Mike Johnston and his VW Bug are stalled in high water after he drove through flooded Railroad Street in St. Johns. (Dale G. Young / The Detroit News)
After two days of strong storms across the state that brought heavy rain, high winds and even a tornado, leaving thousands without electricity, Metro Detroit faces more chances for severe weather to end the workweek.
As a low pressure system moves over the Great Lakes, “we’re still going to have that chance for rain and thunderstorms” through Friday, said Sara Schultz, a meteorologist with the National Weather Service. “It’s been an active week and it will continue to be that way.”
Temperatures today could reach the low 80s under mostly cloudy skies and drop into the 60s overnight, according to the weather service. Friday’s forecast calls for showers and thunderstorms with highs in the 70s. Saturday also has a chance for showers and storms.
That follows a major wake-up call Mother Nature gave the area starting early Wednesday, when a series of massive storms brought cannonades of thunder and spidery lightning. Then, in the afternoon, another severe round wreaked havoc — prompting a flood advisory and severe thunderstorm watch.
Trees fell or lost limbs in Adrian, Ann Arbor, Brighton, Monroe and St. Clair Shores; several inches of rain flooded portions of Mount Clemens, Chelsea, Pinckney and Grand Blanc; and power lines fell in areas of Genesee and Livingston counties. Lightning strikes also sparked fires in Davison and North Branch, while Adrian had an 81 mile-per-hour wind gust and 1.71 inches of water fell in Washtenaw County near Ann Arbor in one 4-hour span, according to weather service reports. Twitter also showed a photo of a house in Sterling Heights that reportedly had been struck by lightning.
Lightning also struck buildings in Sterling Heights, Clinton Township and Warren, according to broadcast reports.
IDTE Energy Co. said at least 40,000 of its customers lost power Wednesday, while CMS Energy Corp. reported about 22,000 blackouts and Lansing Board of Water & Light about 3,500.
By 10 p.m. Wednesday, an estimated 36,000 DTE customers remained without power, including 14,000 in Wayne County, 15,000 in Oakland County and about 5,000 in Macomb County, spokesman Alejandro Bodipo-Memba said. Most were expected to be restored today. “We’ll probably have to work through the night and the morning to get everybody,” he said.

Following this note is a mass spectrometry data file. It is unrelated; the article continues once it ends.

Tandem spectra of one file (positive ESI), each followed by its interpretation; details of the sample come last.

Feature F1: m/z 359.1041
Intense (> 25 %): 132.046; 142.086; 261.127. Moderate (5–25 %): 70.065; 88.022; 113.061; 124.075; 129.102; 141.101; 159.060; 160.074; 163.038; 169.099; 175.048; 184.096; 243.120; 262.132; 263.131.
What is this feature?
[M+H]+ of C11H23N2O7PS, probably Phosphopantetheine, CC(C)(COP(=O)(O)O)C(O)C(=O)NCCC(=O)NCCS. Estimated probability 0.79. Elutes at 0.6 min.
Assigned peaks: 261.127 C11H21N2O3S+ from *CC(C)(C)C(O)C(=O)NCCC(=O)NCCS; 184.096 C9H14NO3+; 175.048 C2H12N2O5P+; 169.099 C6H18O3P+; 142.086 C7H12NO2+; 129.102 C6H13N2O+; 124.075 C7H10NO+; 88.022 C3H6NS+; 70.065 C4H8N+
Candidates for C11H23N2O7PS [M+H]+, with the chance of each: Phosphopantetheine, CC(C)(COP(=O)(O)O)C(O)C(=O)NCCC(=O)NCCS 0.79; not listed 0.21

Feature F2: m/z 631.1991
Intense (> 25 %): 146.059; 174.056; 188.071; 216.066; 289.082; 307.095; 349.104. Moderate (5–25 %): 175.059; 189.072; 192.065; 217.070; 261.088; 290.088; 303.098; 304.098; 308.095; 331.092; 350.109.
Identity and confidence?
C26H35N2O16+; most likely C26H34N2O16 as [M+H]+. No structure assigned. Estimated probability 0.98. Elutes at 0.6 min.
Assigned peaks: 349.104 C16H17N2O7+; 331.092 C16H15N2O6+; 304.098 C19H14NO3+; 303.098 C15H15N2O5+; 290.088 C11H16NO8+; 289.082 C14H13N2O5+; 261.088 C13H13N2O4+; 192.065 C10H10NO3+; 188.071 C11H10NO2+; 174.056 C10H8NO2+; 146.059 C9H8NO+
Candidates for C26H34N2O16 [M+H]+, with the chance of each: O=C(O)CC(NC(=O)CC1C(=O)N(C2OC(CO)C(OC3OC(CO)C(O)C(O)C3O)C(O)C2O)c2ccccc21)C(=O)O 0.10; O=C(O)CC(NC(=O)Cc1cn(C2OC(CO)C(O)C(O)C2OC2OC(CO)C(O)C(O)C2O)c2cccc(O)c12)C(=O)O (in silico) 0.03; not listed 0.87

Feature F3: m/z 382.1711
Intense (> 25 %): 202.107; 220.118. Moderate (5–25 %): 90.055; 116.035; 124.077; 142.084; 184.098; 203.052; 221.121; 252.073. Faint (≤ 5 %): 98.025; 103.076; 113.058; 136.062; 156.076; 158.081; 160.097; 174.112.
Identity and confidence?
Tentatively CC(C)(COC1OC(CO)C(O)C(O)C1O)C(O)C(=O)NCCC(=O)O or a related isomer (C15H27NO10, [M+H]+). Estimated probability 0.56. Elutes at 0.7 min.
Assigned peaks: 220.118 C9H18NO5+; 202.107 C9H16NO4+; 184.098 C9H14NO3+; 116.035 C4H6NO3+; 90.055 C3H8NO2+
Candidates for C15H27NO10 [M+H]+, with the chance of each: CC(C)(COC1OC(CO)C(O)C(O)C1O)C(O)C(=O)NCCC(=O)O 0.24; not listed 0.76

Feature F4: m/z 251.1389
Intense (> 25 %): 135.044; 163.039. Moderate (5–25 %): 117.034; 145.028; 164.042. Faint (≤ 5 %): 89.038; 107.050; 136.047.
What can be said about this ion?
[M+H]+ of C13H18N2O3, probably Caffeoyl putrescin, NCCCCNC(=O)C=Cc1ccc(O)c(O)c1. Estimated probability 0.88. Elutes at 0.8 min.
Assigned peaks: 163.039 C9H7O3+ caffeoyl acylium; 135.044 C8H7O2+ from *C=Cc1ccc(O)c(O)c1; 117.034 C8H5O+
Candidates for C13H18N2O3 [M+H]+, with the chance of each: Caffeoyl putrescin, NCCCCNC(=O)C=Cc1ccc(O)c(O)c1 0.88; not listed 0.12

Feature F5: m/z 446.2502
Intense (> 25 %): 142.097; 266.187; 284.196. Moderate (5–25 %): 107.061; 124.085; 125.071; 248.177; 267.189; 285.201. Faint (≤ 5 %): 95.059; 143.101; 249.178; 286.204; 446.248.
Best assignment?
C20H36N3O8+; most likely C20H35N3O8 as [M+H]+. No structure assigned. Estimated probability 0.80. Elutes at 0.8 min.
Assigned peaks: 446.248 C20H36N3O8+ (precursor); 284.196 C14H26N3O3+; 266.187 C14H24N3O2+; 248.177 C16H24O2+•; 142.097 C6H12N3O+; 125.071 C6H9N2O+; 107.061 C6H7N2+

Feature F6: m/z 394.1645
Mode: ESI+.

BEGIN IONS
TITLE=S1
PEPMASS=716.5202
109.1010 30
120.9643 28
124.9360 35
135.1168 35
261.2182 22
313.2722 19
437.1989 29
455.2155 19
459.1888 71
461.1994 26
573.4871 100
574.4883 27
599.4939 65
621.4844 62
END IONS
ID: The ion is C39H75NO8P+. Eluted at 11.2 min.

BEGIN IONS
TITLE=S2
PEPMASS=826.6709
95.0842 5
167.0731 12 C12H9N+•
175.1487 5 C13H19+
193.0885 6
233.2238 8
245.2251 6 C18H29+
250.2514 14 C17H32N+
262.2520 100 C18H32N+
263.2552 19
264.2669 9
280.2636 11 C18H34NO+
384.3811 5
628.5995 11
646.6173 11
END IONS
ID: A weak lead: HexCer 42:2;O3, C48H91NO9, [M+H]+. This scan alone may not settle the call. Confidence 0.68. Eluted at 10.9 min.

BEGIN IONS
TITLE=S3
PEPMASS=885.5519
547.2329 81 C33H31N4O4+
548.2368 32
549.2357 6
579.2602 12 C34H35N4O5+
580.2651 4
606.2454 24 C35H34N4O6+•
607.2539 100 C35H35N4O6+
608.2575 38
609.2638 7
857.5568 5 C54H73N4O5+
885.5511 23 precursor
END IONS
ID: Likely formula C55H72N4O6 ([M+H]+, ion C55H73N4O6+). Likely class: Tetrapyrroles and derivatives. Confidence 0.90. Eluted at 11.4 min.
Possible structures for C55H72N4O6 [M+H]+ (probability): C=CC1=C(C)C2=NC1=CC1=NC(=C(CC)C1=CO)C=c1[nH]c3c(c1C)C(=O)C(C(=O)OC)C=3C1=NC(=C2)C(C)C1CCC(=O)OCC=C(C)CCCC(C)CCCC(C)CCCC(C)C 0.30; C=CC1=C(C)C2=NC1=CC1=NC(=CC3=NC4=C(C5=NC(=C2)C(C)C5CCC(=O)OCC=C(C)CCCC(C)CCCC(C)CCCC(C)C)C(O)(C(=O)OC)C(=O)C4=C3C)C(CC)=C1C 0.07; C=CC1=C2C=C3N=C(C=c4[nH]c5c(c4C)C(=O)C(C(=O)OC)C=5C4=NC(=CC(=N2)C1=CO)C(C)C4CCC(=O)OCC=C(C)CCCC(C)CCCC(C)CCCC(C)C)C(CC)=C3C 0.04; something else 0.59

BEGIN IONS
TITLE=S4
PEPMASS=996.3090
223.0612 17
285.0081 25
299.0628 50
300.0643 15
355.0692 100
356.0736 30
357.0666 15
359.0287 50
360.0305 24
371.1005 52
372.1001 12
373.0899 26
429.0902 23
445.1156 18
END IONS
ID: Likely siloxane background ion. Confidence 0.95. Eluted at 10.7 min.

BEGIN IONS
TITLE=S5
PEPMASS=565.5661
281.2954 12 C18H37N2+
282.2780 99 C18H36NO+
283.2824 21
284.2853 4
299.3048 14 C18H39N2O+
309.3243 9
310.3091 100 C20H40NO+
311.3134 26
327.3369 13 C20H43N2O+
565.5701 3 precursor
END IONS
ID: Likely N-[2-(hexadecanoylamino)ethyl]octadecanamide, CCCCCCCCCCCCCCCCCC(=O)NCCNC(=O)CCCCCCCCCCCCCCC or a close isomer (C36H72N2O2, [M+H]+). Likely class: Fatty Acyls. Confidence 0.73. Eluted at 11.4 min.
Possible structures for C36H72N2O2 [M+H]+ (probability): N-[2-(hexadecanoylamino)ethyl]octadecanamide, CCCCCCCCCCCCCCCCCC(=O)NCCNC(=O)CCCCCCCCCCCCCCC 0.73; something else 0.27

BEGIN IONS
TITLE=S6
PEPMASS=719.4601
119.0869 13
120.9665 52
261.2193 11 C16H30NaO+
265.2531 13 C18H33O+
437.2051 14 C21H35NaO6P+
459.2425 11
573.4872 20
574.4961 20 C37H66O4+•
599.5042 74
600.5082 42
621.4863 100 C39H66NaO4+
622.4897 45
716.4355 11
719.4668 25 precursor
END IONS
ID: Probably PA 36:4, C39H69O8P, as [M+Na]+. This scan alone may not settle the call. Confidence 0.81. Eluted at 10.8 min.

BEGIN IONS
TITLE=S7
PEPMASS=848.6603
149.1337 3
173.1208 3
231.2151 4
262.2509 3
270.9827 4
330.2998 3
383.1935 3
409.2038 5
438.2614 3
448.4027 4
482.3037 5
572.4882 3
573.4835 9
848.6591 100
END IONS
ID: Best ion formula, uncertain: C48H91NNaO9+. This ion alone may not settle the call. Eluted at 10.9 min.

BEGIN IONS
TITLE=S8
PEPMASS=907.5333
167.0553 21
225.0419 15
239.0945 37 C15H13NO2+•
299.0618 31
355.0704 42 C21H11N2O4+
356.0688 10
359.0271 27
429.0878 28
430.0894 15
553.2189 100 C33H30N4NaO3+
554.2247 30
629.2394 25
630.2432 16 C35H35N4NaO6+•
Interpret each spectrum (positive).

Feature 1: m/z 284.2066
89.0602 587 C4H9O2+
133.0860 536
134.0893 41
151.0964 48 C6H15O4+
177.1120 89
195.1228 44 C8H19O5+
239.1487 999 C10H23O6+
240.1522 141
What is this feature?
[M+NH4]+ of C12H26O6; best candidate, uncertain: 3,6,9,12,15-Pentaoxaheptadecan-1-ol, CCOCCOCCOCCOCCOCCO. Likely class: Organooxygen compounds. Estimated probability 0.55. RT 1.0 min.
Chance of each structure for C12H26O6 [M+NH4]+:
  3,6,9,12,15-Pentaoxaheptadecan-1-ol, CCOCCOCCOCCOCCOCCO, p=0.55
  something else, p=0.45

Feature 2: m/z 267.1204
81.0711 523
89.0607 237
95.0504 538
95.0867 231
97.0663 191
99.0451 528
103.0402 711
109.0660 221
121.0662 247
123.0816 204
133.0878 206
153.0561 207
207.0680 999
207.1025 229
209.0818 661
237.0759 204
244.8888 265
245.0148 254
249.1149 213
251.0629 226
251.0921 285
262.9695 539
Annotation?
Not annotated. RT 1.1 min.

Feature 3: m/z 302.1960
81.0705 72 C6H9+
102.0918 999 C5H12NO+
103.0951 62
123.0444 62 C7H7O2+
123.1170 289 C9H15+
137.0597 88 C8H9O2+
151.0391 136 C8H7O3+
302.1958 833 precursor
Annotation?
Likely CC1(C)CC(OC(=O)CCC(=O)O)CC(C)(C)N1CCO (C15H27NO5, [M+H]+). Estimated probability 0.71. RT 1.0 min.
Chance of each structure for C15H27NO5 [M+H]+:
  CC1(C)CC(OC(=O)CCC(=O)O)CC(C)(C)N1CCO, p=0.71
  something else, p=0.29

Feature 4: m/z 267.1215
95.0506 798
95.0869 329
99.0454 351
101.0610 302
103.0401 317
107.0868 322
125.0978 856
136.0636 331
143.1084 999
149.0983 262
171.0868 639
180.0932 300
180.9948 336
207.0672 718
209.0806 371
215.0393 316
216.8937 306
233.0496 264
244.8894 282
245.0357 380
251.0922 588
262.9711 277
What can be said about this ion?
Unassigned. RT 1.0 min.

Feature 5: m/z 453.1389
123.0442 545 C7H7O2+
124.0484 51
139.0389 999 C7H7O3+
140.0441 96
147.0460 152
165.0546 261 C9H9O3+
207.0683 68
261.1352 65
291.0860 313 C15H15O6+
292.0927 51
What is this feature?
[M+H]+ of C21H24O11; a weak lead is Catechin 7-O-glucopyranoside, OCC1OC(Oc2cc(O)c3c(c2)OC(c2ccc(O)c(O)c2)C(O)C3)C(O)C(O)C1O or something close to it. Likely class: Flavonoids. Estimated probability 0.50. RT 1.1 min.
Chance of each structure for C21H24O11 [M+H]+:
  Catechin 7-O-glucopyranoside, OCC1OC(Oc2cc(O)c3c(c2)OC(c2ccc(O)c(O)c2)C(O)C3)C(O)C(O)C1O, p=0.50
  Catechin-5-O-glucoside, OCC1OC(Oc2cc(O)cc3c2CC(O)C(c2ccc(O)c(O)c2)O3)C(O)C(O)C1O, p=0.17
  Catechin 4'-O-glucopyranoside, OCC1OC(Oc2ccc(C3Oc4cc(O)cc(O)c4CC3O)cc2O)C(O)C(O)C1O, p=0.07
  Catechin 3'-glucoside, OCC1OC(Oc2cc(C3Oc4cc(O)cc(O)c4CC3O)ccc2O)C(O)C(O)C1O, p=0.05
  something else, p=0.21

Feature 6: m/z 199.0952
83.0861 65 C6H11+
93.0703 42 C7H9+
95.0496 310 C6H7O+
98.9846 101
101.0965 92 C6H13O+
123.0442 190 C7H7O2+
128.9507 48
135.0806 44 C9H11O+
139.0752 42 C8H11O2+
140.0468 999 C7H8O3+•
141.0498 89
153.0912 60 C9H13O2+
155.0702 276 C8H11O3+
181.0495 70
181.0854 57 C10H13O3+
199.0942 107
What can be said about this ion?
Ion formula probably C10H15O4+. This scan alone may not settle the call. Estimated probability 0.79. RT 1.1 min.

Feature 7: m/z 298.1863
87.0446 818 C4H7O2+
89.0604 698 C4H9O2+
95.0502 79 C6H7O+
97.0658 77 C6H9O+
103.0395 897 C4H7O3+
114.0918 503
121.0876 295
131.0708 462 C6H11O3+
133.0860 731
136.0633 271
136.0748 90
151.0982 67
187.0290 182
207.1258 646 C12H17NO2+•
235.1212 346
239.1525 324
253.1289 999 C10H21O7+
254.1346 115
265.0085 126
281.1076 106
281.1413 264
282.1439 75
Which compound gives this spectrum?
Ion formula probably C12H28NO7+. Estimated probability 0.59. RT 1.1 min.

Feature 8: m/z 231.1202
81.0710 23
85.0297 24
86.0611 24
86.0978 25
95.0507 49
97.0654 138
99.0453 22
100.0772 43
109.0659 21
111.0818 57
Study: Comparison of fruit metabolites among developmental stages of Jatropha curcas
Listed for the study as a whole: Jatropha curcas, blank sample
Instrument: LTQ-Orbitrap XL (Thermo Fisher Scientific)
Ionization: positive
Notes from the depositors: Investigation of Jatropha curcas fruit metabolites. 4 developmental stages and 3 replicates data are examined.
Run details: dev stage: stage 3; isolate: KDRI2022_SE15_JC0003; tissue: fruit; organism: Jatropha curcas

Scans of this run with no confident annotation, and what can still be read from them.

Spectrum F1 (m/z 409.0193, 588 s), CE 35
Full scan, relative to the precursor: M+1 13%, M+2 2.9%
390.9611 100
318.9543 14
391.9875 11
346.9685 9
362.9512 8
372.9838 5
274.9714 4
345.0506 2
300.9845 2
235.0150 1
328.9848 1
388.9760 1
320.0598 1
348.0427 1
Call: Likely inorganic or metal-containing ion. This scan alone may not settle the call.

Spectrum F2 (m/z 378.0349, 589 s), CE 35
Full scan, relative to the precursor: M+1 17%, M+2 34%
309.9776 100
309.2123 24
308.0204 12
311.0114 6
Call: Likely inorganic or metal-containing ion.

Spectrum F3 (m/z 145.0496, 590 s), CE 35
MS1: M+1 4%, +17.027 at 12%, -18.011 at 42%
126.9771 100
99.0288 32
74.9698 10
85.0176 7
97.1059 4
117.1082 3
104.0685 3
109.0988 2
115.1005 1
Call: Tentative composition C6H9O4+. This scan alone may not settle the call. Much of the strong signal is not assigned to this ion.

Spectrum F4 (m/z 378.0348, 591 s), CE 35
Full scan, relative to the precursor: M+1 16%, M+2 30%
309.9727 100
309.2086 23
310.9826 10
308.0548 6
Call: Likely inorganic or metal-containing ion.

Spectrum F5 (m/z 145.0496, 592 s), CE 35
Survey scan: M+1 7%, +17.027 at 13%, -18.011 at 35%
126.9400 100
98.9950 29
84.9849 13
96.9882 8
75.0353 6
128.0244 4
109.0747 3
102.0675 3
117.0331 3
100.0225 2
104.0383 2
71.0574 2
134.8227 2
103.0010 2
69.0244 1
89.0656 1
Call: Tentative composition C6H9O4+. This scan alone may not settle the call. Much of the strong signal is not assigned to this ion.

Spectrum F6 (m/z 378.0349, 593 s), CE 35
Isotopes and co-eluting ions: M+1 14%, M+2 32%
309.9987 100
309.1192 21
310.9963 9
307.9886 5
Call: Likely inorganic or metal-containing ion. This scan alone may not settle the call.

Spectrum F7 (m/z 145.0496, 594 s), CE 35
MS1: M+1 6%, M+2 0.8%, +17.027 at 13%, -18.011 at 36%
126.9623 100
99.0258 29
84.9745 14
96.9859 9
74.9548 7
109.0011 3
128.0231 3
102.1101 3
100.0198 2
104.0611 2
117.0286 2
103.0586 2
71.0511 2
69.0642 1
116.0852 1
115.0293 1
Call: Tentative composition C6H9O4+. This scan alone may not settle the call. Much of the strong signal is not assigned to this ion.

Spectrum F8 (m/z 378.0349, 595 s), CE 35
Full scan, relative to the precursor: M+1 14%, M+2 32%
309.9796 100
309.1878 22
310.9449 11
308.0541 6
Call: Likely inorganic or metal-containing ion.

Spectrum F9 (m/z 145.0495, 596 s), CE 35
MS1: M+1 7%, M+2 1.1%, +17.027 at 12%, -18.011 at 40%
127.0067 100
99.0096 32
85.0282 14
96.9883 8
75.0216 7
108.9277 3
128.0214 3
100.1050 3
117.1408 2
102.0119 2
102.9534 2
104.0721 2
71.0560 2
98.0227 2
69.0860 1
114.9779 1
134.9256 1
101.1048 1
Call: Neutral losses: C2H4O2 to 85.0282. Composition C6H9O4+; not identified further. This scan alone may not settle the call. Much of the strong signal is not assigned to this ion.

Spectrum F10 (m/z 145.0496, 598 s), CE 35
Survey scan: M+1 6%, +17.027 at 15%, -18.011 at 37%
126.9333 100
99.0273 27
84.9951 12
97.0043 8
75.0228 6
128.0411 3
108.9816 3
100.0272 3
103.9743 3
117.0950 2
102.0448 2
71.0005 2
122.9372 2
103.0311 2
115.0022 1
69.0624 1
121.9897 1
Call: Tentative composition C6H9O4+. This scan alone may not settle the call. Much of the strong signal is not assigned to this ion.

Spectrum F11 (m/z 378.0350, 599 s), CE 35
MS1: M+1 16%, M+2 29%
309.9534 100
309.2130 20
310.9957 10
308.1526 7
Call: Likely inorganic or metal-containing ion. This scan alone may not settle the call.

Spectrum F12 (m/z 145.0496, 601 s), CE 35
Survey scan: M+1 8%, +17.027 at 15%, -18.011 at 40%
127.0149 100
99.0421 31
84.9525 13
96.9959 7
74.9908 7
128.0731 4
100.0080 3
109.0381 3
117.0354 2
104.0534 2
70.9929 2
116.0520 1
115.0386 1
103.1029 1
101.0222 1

In Troy, Department of Public Works crews worked to cut downed trees that blocked roads. The city also experienced scattered downed power lines. On West Wattles near Finch, power lines hung about 5 feet above the ground after a tree fell on the wires and snapped two poles.
Oak Park also had power outages caused by a downed transformer, but those were due to an equipment failure, said DTE Energy Spokeswoman Randi Berris. There were about 515 customers without power. Repairs could take three to four days.
Storms knocked Detroit Public Television off the air for a couple of minutes late Wednesday afternoon.
According to the weather service, the storm system evolved from a warm front stretching from Iowa across southern Michigan. “Much of the system developed over Wisconsin and western Michigan overnight and then moved in our direction,” Considine said.
For Consumers, the majority of the outages were centered in Kent and Muskegon counties, according to spokesman Terry DeDoes.
There also were brief sporadic outages at Metro Airport’s North Terminal, but everything was back to normal late Wednesday morning, according to airport spokesman Mike Conway. Operations at the McNamara Terminal were unaffected.
The storms earlier this week caused problems elsewhere in the state. On Tuesday, a tornado hit about noon in Hale, an unincorporated community in Iosco County’s Plainfield Township about 55 miles north of Bay City, the weather service said. There were no reported injuries. The tornado was on the ground about 2 minutes with maximum winds of 100 mph, the weather service said.
A funnel cloud was sighted in Ogemaw County about 11:40 a.m., the weather service said. The site was about 8 miles east-southeast of West Branch. Winds gusting up to 60 mph knocked down trees, blocking a highway in Crawford County, the weather service said.